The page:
'Star Wars: The Clone Wars' Star Ashley Eckstein Creates 'Her Universe'

Eckstein's Company Creates Merchandise Tailored for the Female Sci-Fi Fan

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'Star Wars: The Clone Wars' Star Ashley Eckstein Creates 'Her Universe'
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'Star Wars: The Clone Wars' Star Ashley Eckstein Creates 'Her Universe'

Comic book convention attendees often are stereotyped as young to middle-aged males; female fans and their contributions to fandom often are overlooked. Because of that, genre merchandise sold at conventions is typically designed for men.

Actress Ashley Eckstein hasn't broken that stereotype yet, but she says she is very quickly chipping away at it. Eckstein's company, Her Universe, markets t-shirts and other accessories for female genre fans.

"The stereotype is still there, but we've been around for a year-and-a-half and I feel we are making a huge difference," Eckstein said in a face-to-face interview at the New York Comic Con. "I encourage people to go to a convention and see how many women are there."

The influx of female science fiction fans

Eckstein said that Her Universe averaged out the attendance at the top conventions across the country. "An average of 45 percent of all convention-goers---sci-fi convention goers---are women. If you walk these halls, you will feel like you are seeing just as many women as men," she said.

The stereotype is coming down, Eckstein said, and more people are encouraged to speak up about their love of science fiction. An accomplished film and television actress, Eckstein has established her own sci-fi credentials as the voice of Ahsoka Tano on "Star Wars: The Clone Wars."

Eckstein sees that more and more people are showing a love for sci-fi.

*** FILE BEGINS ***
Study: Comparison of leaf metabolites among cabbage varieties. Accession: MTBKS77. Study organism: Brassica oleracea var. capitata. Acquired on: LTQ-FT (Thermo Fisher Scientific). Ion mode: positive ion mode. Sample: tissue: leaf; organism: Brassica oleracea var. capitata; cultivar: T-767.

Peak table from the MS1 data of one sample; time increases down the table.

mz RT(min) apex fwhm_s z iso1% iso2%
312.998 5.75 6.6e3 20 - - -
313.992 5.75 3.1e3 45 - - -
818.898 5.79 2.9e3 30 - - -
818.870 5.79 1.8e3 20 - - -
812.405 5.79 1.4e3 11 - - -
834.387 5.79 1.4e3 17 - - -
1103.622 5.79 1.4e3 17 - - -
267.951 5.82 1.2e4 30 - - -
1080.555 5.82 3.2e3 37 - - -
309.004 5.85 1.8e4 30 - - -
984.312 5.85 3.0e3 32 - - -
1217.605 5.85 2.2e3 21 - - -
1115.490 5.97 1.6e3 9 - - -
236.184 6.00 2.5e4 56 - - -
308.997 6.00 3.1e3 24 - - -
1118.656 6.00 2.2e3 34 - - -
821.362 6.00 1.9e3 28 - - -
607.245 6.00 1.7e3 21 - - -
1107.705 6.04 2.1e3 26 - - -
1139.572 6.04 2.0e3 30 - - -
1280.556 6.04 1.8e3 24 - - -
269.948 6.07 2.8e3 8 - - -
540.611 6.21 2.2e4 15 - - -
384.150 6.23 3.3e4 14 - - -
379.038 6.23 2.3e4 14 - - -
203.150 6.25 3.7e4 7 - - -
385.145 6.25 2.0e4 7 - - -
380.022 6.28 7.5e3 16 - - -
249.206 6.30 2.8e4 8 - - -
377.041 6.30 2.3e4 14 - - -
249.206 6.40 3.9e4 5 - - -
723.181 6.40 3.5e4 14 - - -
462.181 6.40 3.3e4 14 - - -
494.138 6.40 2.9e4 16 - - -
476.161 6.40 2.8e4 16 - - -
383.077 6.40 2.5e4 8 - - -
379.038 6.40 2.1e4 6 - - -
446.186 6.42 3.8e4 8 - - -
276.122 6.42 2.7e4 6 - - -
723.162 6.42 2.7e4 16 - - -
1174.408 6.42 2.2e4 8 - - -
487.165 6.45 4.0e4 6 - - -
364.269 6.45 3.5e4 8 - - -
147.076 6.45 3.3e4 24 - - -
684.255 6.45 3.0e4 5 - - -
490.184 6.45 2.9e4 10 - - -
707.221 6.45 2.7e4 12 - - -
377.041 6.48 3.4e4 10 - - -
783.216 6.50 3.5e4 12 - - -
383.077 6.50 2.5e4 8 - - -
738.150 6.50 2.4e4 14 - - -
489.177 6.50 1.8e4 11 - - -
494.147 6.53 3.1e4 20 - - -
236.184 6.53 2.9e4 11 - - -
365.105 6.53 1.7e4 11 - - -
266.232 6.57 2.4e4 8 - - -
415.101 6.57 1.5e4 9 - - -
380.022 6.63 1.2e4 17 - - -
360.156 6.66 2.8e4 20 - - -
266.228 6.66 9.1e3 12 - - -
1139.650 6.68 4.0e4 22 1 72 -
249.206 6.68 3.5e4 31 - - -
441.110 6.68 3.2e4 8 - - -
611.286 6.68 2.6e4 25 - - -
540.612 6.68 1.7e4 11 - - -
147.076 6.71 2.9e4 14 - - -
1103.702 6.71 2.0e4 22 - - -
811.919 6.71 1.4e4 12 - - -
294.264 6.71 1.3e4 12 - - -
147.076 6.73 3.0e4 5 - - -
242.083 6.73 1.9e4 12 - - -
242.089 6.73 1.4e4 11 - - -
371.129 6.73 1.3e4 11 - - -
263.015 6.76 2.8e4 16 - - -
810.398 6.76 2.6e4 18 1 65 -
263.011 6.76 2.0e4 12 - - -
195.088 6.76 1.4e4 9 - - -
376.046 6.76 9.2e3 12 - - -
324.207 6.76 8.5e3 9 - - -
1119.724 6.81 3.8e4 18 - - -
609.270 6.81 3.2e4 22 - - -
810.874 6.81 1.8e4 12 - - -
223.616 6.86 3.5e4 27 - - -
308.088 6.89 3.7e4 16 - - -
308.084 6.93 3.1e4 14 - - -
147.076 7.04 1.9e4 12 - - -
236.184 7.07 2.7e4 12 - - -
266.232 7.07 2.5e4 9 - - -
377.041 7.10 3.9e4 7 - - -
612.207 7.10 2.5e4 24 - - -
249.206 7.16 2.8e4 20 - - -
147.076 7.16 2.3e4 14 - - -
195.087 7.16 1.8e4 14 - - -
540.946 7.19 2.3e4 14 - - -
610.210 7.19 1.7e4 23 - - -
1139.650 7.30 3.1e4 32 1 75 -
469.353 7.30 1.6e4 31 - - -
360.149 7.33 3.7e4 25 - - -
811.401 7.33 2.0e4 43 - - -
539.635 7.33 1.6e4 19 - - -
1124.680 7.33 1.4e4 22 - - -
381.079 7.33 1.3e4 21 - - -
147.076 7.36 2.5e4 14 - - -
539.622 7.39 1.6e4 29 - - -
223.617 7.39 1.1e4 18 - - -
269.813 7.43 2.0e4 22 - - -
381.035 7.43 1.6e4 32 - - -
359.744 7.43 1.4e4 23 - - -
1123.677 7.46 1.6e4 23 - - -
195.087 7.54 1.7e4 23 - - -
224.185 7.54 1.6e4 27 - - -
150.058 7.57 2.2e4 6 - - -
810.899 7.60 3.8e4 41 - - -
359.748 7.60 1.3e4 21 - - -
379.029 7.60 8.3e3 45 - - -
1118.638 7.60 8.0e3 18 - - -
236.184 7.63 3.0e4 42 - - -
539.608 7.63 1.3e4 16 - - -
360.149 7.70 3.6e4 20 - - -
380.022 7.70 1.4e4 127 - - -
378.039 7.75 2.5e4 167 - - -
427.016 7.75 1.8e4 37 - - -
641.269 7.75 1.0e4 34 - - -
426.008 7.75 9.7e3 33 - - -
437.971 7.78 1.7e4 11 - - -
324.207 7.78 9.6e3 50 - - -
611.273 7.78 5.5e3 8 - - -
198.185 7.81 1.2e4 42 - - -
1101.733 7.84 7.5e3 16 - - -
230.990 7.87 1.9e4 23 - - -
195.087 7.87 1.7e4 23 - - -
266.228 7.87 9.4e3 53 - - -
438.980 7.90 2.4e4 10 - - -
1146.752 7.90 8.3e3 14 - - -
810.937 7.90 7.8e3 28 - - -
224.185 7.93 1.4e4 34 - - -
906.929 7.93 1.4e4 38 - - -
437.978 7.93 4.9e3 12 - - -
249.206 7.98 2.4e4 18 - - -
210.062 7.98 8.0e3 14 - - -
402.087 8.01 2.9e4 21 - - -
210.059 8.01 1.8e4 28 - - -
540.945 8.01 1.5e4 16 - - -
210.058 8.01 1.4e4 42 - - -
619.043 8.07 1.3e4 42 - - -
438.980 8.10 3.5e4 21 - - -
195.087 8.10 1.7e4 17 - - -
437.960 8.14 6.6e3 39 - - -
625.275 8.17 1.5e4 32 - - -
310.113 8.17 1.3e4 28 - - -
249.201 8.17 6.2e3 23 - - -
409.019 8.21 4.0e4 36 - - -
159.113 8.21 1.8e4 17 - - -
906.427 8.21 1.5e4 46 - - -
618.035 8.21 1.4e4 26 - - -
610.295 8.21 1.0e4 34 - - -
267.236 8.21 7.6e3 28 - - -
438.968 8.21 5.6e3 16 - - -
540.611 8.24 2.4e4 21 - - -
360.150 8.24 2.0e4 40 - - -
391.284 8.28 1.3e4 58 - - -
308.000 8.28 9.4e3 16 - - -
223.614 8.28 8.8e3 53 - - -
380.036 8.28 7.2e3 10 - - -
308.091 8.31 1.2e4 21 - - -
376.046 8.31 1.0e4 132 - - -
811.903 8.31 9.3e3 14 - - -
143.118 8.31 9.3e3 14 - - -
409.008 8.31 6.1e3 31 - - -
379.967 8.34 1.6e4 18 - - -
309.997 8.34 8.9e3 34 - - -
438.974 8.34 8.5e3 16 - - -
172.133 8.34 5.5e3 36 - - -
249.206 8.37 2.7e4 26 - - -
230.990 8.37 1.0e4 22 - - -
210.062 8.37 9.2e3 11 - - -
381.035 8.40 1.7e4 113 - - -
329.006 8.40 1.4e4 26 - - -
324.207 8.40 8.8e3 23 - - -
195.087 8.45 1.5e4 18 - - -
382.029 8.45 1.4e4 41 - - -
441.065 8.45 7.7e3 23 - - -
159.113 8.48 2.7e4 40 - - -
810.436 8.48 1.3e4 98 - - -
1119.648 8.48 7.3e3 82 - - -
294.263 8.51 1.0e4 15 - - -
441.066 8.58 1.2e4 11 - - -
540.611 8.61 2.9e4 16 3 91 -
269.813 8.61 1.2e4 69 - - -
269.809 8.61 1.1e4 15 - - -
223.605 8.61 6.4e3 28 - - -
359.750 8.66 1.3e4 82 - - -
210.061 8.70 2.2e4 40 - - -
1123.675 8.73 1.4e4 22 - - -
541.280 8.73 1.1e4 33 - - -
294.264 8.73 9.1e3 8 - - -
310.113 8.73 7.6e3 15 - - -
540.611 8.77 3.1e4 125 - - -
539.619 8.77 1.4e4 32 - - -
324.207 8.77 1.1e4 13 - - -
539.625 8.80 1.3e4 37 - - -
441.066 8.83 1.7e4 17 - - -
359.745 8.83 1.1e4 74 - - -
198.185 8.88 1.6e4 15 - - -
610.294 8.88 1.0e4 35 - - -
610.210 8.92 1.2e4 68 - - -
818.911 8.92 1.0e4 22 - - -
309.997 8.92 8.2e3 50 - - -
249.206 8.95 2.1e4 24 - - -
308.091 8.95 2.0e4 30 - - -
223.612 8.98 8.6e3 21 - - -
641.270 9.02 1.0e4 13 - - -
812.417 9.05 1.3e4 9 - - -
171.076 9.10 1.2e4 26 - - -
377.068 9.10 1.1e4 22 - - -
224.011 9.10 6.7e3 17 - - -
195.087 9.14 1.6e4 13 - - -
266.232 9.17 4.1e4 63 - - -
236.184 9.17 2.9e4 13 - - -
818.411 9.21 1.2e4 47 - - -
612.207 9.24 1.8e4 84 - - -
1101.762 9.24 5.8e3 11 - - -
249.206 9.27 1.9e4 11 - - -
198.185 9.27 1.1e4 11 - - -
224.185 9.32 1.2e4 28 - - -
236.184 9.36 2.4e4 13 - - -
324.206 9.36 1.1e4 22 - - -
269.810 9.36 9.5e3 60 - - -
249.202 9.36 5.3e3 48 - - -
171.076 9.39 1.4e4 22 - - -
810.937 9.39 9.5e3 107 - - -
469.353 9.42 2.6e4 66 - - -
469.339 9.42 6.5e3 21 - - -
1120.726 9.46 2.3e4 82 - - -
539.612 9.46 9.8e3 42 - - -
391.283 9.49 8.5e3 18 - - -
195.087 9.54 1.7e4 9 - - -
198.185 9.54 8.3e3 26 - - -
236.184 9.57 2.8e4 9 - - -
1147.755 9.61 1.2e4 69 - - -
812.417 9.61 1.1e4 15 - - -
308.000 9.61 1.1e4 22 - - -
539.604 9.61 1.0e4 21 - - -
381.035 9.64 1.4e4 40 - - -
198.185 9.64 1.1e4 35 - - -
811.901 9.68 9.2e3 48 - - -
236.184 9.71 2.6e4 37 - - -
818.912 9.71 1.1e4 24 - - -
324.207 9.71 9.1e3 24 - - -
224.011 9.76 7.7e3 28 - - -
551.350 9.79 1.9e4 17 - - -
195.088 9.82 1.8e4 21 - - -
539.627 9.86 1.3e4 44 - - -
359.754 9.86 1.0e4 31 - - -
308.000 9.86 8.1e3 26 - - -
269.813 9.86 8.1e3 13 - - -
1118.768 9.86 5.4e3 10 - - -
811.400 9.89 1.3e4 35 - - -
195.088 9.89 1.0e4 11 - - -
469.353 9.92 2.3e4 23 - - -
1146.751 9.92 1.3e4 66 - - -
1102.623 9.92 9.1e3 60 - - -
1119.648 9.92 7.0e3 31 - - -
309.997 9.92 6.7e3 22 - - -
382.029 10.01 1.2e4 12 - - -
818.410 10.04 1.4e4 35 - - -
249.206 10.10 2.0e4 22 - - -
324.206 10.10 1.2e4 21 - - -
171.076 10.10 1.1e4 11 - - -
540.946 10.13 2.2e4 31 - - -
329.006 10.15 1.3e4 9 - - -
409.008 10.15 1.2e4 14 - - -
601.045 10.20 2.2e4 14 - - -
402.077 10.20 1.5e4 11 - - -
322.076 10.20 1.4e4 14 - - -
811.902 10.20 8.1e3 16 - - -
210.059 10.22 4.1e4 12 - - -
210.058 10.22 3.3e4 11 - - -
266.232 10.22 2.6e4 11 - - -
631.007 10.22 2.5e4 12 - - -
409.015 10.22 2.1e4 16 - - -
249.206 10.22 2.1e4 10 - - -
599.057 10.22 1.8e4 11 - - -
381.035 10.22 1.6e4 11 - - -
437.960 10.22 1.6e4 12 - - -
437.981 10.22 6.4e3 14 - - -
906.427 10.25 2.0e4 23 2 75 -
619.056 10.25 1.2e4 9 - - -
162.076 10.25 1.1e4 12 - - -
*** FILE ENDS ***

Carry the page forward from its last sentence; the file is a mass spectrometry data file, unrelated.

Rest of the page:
"If you haven't read 'Twilight,' you are the odd man out. For the kids on the playground, if you aren't watching 'Star Wars: The Clone Wars,' you are the odd man out. It's kind of like the water cooler show of the kids nowadays," she said.

Merchandise for the female fan

Eckstein, who is married to Major League Baseball player David Eckstein, said that as a "Star Wars" fan, she selfishly wanted more merchandise for female fans. She also said she was tired of being told to be happy with a men's size small.

"I only had one t-shirt that was made for a girl. I was tired of having one shirt; I wanted more. In my husband's closet, he has like 10. I saw so many complaints online from girls who wanted more merchandise, just like I did. There actually was a petition on Facebook from other female fans who wanted more merchandise," she said.

After forming Her Universe, Eckstein used her "Star Wars" connections to approach Lucasfilm. "I said I wanted to be an official licensee, just like everyone else. No special treatment, but let me design your female merchandise," she said. "I have to give Lucasfilm credit because they were the first company to give us a shot."

Eckstein, who was wearing one of her company's "Battlestar Gallactica" shirts, said this is not, however, just as simple as putting new product on the shelves.

"This is almost like a movement of female fans to convince people that this merchandise belongs on the shelves. Some people feel that it doesn't belong, that girls are not going to buy it. Lucasfilm has been behind us every step of the way."

And for guys who like the Her Universe style?

"I would say the rest of the convention floor is 'His Universe,'" Eckstein said with a smile.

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